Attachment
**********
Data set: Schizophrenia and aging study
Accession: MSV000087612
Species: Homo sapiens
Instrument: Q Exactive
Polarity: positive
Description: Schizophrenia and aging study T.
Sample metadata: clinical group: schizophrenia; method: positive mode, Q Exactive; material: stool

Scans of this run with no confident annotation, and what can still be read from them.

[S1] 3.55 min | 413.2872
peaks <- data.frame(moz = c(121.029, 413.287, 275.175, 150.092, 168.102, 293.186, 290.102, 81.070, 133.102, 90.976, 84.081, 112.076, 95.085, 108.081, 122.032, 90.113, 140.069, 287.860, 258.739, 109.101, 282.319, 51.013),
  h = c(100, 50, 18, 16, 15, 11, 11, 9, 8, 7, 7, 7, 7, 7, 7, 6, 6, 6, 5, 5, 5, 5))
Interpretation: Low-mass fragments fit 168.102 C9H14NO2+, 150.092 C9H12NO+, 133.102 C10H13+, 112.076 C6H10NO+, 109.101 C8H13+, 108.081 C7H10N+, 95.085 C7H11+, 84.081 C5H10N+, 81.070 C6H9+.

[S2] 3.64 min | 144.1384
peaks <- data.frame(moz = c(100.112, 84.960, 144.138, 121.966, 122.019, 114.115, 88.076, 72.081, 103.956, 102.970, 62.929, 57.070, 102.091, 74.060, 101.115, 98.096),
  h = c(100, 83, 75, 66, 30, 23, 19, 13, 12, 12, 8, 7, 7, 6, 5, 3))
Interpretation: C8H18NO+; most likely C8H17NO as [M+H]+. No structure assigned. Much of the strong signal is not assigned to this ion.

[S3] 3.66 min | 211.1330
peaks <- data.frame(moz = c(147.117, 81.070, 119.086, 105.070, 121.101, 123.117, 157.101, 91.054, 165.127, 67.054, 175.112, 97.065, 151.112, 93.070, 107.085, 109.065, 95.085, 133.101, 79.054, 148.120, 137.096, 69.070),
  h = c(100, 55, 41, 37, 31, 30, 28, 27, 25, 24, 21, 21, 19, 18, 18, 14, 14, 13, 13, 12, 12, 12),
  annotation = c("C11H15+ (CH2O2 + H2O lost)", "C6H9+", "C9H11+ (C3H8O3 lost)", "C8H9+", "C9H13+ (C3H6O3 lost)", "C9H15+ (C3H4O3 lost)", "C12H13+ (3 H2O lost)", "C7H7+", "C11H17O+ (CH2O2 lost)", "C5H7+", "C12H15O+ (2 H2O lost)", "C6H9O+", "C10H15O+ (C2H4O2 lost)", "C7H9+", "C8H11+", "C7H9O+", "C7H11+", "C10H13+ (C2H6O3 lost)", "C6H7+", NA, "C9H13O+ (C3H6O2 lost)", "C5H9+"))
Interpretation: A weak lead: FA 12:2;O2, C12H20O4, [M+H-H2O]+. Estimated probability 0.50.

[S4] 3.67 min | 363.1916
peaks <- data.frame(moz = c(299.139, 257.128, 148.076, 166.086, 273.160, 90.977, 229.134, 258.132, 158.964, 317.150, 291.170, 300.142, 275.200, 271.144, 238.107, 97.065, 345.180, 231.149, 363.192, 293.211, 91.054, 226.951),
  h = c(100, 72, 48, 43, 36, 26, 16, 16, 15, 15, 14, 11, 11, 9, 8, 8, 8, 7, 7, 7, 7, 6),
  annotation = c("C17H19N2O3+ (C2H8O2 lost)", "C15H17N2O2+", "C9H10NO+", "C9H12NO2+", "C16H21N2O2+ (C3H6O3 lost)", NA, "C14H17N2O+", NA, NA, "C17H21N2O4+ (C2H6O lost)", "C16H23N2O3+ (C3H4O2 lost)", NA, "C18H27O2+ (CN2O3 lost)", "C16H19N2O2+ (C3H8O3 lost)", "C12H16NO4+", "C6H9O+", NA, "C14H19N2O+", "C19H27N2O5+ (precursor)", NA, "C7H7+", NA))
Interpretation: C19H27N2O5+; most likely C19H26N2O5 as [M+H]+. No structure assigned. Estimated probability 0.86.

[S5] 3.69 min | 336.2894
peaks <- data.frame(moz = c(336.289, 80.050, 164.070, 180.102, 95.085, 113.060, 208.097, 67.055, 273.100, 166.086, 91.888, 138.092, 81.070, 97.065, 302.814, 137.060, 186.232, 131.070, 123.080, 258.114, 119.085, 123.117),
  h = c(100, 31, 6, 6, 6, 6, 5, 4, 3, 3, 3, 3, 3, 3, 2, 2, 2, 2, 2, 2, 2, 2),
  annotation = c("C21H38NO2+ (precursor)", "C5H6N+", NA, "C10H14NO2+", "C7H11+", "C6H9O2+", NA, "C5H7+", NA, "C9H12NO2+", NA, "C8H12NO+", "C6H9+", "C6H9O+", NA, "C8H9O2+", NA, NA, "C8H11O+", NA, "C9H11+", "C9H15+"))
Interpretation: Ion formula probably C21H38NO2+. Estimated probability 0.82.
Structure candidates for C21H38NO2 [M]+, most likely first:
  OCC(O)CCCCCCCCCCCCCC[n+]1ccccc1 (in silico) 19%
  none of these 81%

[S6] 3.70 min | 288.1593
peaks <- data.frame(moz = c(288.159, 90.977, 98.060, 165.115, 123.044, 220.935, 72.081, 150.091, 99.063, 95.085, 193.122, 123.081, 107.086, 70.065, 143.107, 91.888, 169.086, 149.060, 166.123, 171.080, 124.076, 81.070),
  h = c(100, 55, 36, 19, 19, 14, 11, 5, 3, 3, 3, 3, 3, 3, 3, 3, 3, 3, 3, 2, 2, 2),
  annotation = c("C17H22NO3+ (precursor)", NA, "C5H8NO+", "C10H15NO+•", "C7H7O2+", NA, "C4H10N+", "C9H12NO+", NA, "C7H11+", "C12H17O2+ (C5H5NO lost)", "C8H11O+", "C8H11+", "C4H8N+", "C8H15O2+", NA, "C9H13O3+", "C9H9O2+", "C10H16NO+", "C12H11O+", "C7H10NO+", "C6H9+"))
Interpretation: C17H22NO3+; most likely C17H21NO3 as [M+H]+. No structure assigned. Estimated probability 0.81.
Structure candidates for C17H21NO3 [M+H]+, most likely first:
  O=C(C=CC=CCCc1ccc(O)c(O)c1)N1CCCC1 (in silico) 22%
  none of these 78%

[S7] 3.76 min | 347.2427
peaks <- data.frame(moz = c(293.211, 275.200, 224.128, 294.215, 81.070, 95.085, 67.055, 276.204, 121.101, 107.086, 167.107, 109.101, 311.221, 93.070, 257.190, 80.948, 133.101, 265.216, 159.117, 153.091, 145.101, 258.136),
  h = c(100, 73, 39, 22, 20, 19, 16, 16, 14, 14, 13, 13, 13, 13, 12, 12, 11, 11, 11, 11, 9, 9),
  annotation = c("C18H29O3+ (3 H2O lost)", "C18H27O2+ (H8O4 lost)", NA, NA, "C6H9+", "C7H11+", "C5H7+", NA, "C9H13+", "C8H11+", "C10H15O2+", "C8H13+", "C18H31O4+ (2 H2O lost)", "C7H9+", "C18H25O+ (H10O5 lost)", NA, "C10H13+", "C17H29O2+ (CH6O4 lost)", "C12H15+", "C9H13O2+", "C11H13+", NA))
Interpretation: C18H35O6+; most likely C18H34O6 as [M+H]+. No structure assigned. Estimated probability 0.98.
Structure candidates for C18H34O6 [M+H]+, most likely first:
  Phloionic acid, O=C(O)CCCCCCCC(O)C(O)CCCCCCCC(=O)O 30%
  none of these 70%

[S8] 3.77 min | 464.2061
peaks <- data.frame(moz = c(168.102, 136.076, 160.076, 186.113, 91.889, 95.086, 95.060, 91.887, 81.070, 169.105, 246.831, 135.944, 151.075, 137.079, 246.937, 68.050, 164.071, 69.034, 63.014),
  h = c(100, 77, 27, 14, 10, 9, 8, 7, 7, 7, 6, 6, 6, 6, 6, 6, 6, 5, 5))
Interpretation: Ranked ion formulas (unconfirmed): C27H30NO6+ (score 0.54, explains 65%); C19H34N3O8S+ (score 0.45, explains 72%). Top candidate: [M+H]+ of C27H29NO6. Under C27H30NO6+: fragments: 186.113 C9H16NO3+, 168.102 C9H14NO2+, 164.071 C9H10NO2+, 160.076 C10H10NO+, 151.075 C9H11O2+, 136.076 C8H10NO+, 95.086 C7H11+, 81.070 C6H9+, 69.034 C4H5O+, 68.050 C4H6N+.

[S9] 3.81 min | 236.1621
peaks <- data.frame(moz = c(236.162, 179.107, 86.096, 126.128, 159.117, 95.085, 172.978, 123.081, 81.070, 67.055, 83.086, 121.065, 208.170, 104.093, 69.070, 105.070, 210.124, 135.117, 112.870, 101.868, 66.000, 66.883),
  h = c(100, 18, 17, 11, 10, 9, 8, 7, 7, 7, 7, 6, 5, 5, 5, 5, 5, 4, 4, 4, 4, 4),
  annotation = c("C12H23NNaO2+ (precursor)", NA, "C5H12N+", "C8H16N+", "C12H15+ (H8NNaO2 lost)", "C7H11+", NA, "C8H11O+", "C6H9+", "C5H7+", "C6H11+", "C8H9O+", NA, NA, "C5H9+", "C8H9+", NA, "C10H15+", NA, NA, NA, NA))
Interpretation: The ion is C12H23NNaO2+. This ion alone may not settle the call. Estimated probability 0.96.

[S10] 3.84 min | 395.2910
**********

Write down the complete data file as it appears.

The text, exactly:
Data set: Schizophrenia and aging study
Accession: MSV000087612
Species: Homo sapiens
Instrument: Q Exactive
Polarity: positive
Description: Schizophrenia and aging study T.
Sample metadata: clinical group: schizophrenia; method: positive mode, Q Exactive; material: stool

Scans of this run with no confident annotation, and what can still be read from them.

[S1] 3.55 min | 413.2872
peaks <- data.frame(moz = c(121.029, 413.287, 275.175, 150.092, 168.102, 293.186, 290.102, 81.070, 133.102, 90.976, 84.081, 112.076, 95.085, 108.081, 122.032, 90.113, 140.069, 287.860, 258.739, 109.101, 282.319, 51.013),
  h = c(100, 50, 18, 16, 15, 11, 11, 9, 8, 7, 7, 7, 7, 7, 7, 6, 6, 6, 5, 5, 5, 5))
Interpretation: Low-mass fragments fit 168.102 C9H14NO2+, 150.092 C9H12NO+, 133.102 C10H13+, 112.076 C6H10NO+, 109.101 C8H13+, 108.081 C7H10N+, 95.085 C7H11+, 84.081 C5H10N+, 81.070 C6H9+.

[S2] 3.64 min | 144.1384
peaks <- data.frame(moz = c(100.112, 84.960, 144.138, 121.966, 122.019, 114.115, 88.076, 72.081, 103.956, 102.970, 62.929, 57.070, 102.091, 74.060, 101.115, 98.096),
  h = c(100, 83, 75, 66, 30, 23, 19, 13, 12, 12, 8, 7, 7, 6, 5, 3))
Interpretation: C8H18NO+; most likely C8H17NO as [M+H]+. No structure assigned. Much of the strong signal is not assigned to this ion.

[S3] 3.66 min | 211.1330
peaks <- data.frame(moz = c(147.117, 81.070, 119.086, 105.070, 121.101, 123.117, 157.101, 91.054, 165.127, 67.054, 175.112, 97.065, 151.112, 93.070, 107.085, 109.065, 95.085, 133.101, 79.054, 148.120, 137.096, 69.070),
  h = c(100, 55, 41, 37, 31, 30, 28, 27, 25, 24, 21, 21, 19, 18, 18, 14, 14, 13, 13, 12, 12, 12),
  annotation = c("C11H15+ (CH2O2 + H2O lost)", "C6H9+", "C9H11+ (C3H8O3 lost)", "C8H9+", "C9H13+ (C3H6O3 lost)", "C9H15+ (C3H4O3 lost)", "C12H13+ (3 H2O lost)", "C7H7+", "C11H17O+ (CH2O2 lost)", "C5H7+", "C12H15O+ (2 H2O lost)", "C6H9O+", "C10H15O+ (C2H4O2 lost)", "C7H9+", "C8H11+", "C7H9O+", "C7H11+", "C10H13+ (C2H6O3 lost)", "C6H7+", NA, "C9H13O+ (C3H6O2 lost)", "C5H9+"))
Interpretation: A weak lead: FA 12:2;O2, C12H20O4, [M+H-H2O]+. Estimated probability 0.50.

[S4] 3.67 min | 363.1916
peaks <- data.frame(moz = c(299.139, 257.128, 148.076, 166.086, 273.160, 90.977, 229.134, 258.132, 158.964, 317.150, 291.170, 300.142, 275.200, 271.144, 238.107, 97.065, 345.180, 231.149, 363.192, 293.211, 91.054, 226.951),
  h = c(100, 72, 48, 43, 36, 26, 16, 16, 15, 15, 14, 11, 11, 9, 8, 8, 8, 7, 7, 7, 7, 6),
  annotation = c("C17H19N2O3+ (C2H8O2 lost)", "C15H17N2O2+", "C9H10NO+", "C9H12NO2+", "C16H21N2O2+ (C3H6O3 lost)", NA, "C14H17N2O+", NA, NA, "C17H21N2O4+ (C2H6O lost)", "C16H23N2O3+ (C3H4O2 lost)", NA, "C18H27O2+ (CN2O3 lost)", "C16H19N2O2+ (C3H8O3 lost)", "C12H16NO4+", "C6H9O+", NA, "C14H19N2O+", "C19H27N2O5+ (precursor)", NA, "C7H7+", NA))
Interpretation: C19H27N2O5+; most likely C19H26N2O5 as [M+H]+. No structure assigned. Estimated probability 0.86.

[S5] 3.69 min | 336.2894
peaks <- data.frame(moz = c(336.289, 80.050, 164.070, 180.102, 95.085, 113.060, 208.097, 67.055, 273.100, 166.086, 91.888, 138.092, 81.070, 97.065, 302.814, 137.060, 186.232, 131.070, 123.080, 258.114, 119.085, 123.117),
  h = c(100, 31, 6, 6, 6, 6, 5, 4, 3, 3, 3, 3, 3, 3, 2, 2, 2, 2, 2, 2, 2, 2),
  annotation = c("C21H38NO2+ (precursor)", "C5H6N+", NA, "C10H14NO2+", "C7H11+", "C6H9O2+", NA, "C5H7+", NA, "C9H12NO2+", NA, "C8H12NO+", "C6H9+", "C6H9O+", NA, "C8H9O2+", NA, NA, "C8H11O+", NA, "C9H11+", "C9H15+"))
Interpretation: Ion formula probably C21H38NO2+. Estimated probability 0.82.
Structure candidates for C21H38NO2 [M]+, most likely first:
  OCC(O)CCCCCCCCCCCCCC[n+]1ccccc1 (in silico) 19%
  none of these 81%

[S6] 3.70 min | 288.1593
peaks <- data.frame(moz = c(288.159, 90.977, 98.060, 165.115, 123.044, 220.935, 72.081, 150.091, 99.063, 95.085, 193.122, 123.081, 107.086, 70.065, 143.107, 91.888, 169.086, 149.060, 166.123, 171.080, 124.076, 81.070),
  h = c(100, 55, 36, 19, 19, 14, 11, 5, 3, 3, 3, 3, 3, 3, 3, 3, 3, 3, 3, 2, 2, 2),
  annotation = c("C17H22NO3+ (precursor)", NA, "C5H8NO+", "C10H15NO+•", "C7H7O2+", NA, "C4H10N+", "C9H12NO+", NA, "C7H11+", "C12H17O2+ (C5H5NO lost)", "C8H11O+", "C8H11+", "C4H8N+", "C8H15O2+", NA, "C9H13O3+", "C9H9O2+", "C10H16NO+", "C12H11O+", "C7H10NO+", "C6H9+"))
Interpretation: C17H22NO3+; most likely C17H21NO3 as [M+H]+. No structure assigned. Estimated probability 0.81.
Structure candidates for C17H21NO3 [M+H]+, most likely first:
  O=C(C=CC=CCCc1ccc(O)c(O)c1)N1CCCC1 (in silico) 22%
  none of these 78%

[S7] 3.76 min | 347.2427
peaks <- data.frame(moz = c(293.211, 275.200, 224.128, 294.215, 81.070, 95.085, 67.055, 276.204, 121.101, 107.086, 167.107, 109.101, 311.221, 93.070, 257.190, 80.948, 133.101, 265.216, 159.117, 153.091, 145.101, 258.136),
  h = c(100, 73, 39, 22, 20, 19, 16, 16, 14, 14, 13, 13, 13, 13, 12, 12, 11, 11, 11, 11, 9, 9),
  annotation = c("C18H29O3+ (3 H2O lost)", "C18H27O2+ (H8O4 lost)", NA, NA, "C6H9+", "C7H11+", "C5H7+", NA, "C9H13+", "C8H11+", "C10H15O2+", "C8H13+", "C18H31O4+ (2 H2O lost)", "C7H9+", "C18H25O+ (H10O5 lost)", NA, "C10H13+", "C17H29O2+ (CH6O4 lost)", "C12H15+", "C9H13O2+", "C11H13+", NA))
Interpretation: C18H35O6+; most likely C18H34O6 as [M+H]+. No structure assigned. Estimated probability 0.98.
Structure candidates for C18H34O6 [M+H]+, most likely first:
  Phloionic acid, O=C(O)CCCCCCCC(O)C(O)CCCCCCCC(=O)O 30%
  none of these 70%

[S8] 3.77 min | 464.2061
peaks <- data.frame(moz = c(168.102, 136.076, 160.076, 186.113, 91.889, 95.086, 95.060, 91.887, 81.070, 169.105, 246.831, 135.944, 151.075, 137.079, 246.937, 68.050, 164.071, 69.034, 63.014),
  h = c(100, 77, 27, 14, 10, 9, 8, 7, 7, 7, 6, 6, 6, 6, 6, 6, 6, 5, 5))
Interpretation: Ranked ion formulas (unconfirmed): C27H30NO6+ (score 0.54, explains 65%); C19H34N3O8S+ (score 0.45, explains 72%). Top candidate: [M+H]+ of C27H29NO6. Under C27H30NO6+: fragments: 186.113 C9H16NO3+, 168.102 C9H14NO2+, 164.071 C9H10NO2+, 160.076 C10H10NO+, 151.075 C9H11O2+, 136.076 C8H10NO+, 95.086 C7H11+, 81.070 C6H9+, 69.034 C4H5O+, 68.050 C4H6N+.

[S9] 3.81 min | 236.1621
peaks <- data.frame(moz = c(236.162, 179.107, 86.096, 126.128, 159.117, 95.085, 172.978, 123.081, 81.070, 67.055, 83.086, 121.065, 208.170, 104.093, 69.070, 105.070, 210.124, 135.117, 112.870, 101.868, 66.000, 66.883),
  h = c(100, 18, 17, 11, 10, 9, 8, 7, 7, 7, 7, 6, 5, 5, 5, 5, 5, 4, 4, 4, 4, 4),
  annotation = c("C12H23NNaO2+ (precursor)", NA, "C5H12N+", "C8H16N+", "C12H15+ (H8NNaO2 lost)", "C7H11+", NA, "C8H11O+", "C6H9+", "C5H7+", "C6H11+", "C8H9O+", NA, NA, "C5H9+", "C8H9+", NA, "C10H15+", NA, NA, NA, NA))
Interpretation: The ion is C12H23NNaO2+. This ion alone may not settle the call. Estimated probability 0.96.

[S10] 3.84 min | 395.2910